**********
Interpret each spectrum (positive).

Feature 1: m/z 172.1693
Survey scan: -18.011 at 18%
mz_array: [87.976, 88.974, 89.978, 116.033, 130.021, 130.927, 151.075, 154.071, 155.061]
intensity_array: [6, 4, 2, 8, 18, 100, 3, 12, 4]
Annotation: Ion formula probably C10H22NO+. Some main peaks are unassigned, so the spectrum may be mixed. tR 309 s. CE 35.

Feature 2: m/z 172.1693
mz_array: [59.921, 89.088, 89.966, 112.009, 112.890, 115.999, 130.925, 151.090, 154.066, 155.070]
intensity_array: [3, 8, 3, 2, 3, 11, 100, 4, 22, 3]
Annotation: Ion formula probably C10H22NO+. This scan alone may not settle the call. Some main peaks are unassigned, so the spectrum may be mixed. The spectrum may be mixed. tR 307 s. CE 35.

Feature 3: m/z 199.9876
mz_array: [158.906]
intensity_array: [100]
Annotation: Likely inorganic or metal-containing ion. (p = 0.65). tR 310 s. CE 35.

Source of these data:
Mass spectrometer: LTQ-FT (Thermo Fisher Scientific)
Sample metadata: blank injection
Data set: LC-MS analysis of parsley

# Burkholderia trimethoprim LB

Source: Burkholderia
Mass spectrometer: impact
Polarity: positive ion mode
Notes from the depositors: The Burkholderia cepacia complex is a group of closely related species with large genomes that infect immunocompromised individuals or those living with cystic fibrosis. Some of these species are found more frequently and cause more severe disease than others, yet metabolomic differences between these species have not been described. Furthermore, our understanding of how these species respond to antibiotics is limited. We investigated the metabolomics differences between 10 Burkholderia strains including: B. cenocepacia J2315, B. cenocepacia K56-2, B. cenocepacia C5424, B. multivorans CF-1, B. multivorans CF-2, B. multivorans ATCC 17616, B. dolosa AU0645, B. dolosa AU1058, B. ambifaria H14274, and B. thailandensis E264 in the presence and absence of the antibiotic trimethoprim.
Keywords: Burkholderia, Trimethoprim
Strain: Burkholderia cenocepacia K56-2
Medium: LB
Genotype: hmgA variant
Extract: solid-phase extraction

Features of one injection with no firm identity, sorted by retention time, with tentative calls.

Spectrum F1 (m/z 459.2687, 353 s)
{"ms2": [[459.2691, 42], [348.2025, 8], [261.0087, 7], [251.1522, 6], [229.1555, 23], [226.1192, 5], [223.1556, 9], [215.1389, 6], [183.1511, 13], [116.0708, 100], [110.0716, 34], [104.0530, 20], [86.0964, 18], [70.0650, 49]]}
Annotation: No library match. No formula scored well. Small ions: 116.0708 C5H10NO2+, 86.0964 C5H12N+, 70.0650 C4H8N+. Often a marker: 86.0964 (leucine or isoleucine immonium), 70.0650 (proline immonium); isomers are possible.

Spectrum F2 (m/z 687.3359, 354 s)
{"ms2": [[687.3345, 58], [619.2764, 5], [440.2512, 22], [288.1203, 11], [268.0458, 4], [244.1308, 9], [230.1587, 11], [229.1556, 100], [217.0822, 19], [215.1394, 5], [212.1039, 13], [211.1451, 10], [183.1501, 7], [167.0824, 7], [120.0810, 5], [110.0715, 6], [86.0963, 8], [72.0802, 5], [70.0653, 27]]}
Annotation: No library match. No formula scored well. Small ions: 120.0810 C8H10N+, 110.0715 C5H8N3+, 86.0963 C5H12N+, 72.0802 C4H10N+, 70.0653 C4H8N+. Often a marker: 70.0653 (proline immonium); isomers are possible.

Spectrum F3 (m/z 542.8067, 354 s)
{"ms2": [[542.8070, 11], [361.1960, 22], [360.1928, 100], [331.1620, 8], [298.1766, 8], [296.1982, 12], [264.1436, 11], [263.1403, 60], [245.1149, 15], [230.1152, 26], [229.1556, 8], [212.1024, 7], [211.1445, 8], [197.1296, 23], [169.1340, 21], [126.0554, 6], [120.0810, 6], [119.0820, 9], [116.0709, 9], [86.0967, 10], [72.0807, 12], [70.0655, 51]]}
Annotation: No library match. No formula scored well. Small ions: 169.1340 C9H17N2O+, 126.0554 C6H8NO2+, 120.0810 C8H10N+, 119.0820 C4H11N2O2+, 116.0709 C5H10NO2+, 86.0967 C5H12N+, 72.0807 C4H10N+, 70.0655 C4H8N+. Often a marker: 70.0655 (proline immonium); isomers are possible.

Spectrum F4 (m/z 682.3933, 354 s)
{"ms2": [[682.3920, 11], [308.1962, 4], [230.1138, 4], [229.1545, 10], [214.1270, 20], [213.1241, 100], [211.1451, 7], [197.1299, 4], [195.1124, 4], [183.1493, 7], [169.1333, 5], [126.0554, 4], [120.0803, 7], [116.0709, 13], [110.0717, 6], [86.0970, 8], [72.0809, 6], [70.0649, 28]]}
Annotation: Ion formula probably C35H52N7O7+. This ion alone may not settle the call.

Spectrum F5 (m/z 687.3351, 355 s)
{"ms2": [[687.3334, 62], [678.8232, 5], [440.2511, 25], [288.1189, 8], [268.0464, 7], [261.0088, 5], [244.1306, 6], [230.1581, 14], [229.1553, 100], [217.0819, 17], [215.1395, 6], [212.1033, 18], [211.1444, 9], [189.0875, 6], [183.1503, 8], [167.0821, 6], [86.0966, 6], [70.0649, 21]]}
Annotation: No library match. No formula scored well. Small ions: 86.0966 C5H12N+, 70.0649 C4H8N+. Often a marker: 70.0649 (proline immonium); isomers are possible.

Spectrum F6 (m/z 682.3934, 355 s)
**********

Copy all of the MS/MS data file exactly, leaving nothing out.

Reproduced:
Interpret each spectrum (positive).

Feature 1: m/z 172.1693
Survey scan: -18.011 at 18%
mz_array: [87.976, 88.974, 89.978, 116.033, 130.021, 130.927, 151.075, 154.071, 155.061]
intensity_array: [6, 4, 2, 8, 18, 100, 3, 12, 4]
Annotation: Ion formula probably C10H22NO+. Some main peaks are unassigned, so the spectrum may be mixed. tR 309 s. CE 35.

Feature 2: m/z 172.1693
mz_array: [59.921, 89.088, 89.966, 112.009, 112.890, 115.999, 130.925, 151.090, 154.066, 155.070]
intensity_array: [3, 8, 3, 2, 3, 11, 100, 4, 22, 3]
Annotation: Ion formula probably C10H22NO+. This scan alone may not settle the call. Some main peaks are unassigned, so the spectrum may be mixed. The spectrum may be mixed. tR 307 s. CE 35.

Feature 3: m/z 199.9876
mz_array: [158.906]
intensity_array: [100]
Annotation: Likely inorganic or metal-containing ion. (p = 0.65). tR 310 s. CE 35.

Source of these data:
Mass spectrometer: LTQ-FT (Thermo Fisher Scientific)
Sample metadata: blank injection
Data set: LC-MS analysis of parsley

# Burkholderia trimethoprim LB

Source: Burkholderia
Mass spectrometer: impact
Polarity: positive ion mode
Notes from the depositors: The Burkholderia cepacia complex is a group of closely related species with large genomes that infect immunocompromised individuals or those living with cystic fibrosis. Some of these species are found more frequently and cause more severe disease than others, yet metabolomic differences between these species have not been described. Furthermore, our understanding of how these species respond to antibiotics is limited. We investigated the metabolomics differences between 10 Burkholderia strains including: B. cenocepacia J2315, B. cenocepacia K56-2, B. cenocepacia C5424, B. multivorans CF-1, B. multivorans CF-2, B. multivorans ATCC 17616, B. dolosa AU0645, B. dolosa AU1058, B. ambifaria H14274, and B. thailandensis E264 in the presence and absence of the antibiotic trimethoprim.
Keywords: Burkholderia, Trimethoprim
Strain: Burkholderia cenocepacia K56-2
Medium: LB
Genotype: hmgA variant
Extract: solid-phase extraction

Features of one injection with no firm identity, sorted by retention time, with tentative calls.

Spectrum F1 (m/z 459.2687, 353 s)
{"ms2": [[459.2691, 42], [348.2025, 8], [261.0087, 7], [251.1522, 6], [229.1555, 23], [226.1192, 5], [223.1556, 9], [215.1389, 6], [183.1511, 13], [116.0708, 100], [110.0716, 34], [104.0530, 20], [86.0964, 18], [70.0650, 49]]}
Annotation: No library match. No formula scored well. Small ions: 116.0708 C5H10NO2+, 86.0964 C5H12N+, 70.0650 C4H8N+. Often a marker: 86.0964 (leucine or isoleucine immonium), 70.0650 (proline immonium); isomers are possible.

Spectrum F2 (m/z 687.3359, 354 s)
{"ms2": [[687.3345, 58], [619.2764, 5], [440.2512, 22], [288.1203, 11], [268.0458, 4], [244.1308, 9], [230.1587, 11], [229.1556, 100], [217.0822, 19], [215.1394, 5], [212.1039, 13], [211.1451, 10], [183.1501, 7], [167.0824, 7], [120.0810, 5], [110.0715, 6], [86.0963, 8], [72.0802, 5], [70.0653, 27]]}
Annotation: No library match. No formula scored well. Small ions: 120.0810 C8H10N+, 110.0715 C5H8N3+, 86.0963 C5H12N+, 72.0802 C4H10N+, 70.0653 C4H8N+. Often a marker: 70.0653 (proline immonium); isomers are possible.

Spectrum F3 (m/z 542.8067, 354 s)
{"ms2": [[542.8070, 11], [361.1960, 22], [360.1928, 100], [331.1620, 8], [298.1766, 8], [296.1982, 12], [264.1436, 11], [263.1403, 60], [245.1149, 15], [230.1152, 26], [229.1556, 8], [212.1024, 7], [211.1445, 8], [197.1296, 23], [169.1340, 21], [126.0554, 6], [120.0810, 6], [119.0820, 9], [116.0709, 9], [86.0967, 10], [72.0807, 12], [70.0655, 51]]}
Annotation: No library match. No formula scored well. Small ions: 169.1340 C9H17N2O+, 126.0554 C6H8NO2+, 120.0810 C8H10N+, 119.0820 C4H11N2O2+, 116.0709 C5H10NO2+, 86.0967 C5H12N+, 72.0807 C4H10N+, 70.0655 C4H8N+. Often a marker: 70.0655 (proline immonium); isomers are possible.

Spectrum F4 (m/z 682.3933, 354 s)
{"ms2": [[682.3920, 11], [308.1962, 4], [230.1138, 4], [229.1545, 10], [214.1270, 20], [213.1241, 100], [211.1451, 7], [197.1299, 4], [195.1124, 4], [183.1493, 7], [169.1333, 5], [126.0554, 4], [120.0803, 7], [116.0709, 13], [110.0717, 6], [86.0970, 8], [72.0809, 6], [70.0649, 28]]}
Annotation: Ion formula probably C35H52N7O7+. This ion alone may not settle the call.

Spectrum F5 (m/z 687.3351, 355 s)
{"ms2": [[687.3334, 62], [678.8232, 5], [440.2511, 25], [288.1189, 8], [268.0464, 7], [261.0088, 5], [244.1306, 6], [230.1581, 14], [229.1553, 100], [217.0819, 17], [215.1395, 6], [212.1033, 18], [211.1444, 9], [189.0875, 6], [183.1503, 8], [167.0821, 6], [86.0966, 6], [70.0649, 21]]}
Annotation: No library match. No formula scored well. Small ions: 86.0966 C5H12N+, 70.0649 C4H8N+. Often a marker: 70.0649 (proline immonium); isomers are possible.

Spectrum F6 (m/z 682.3934, 355 s)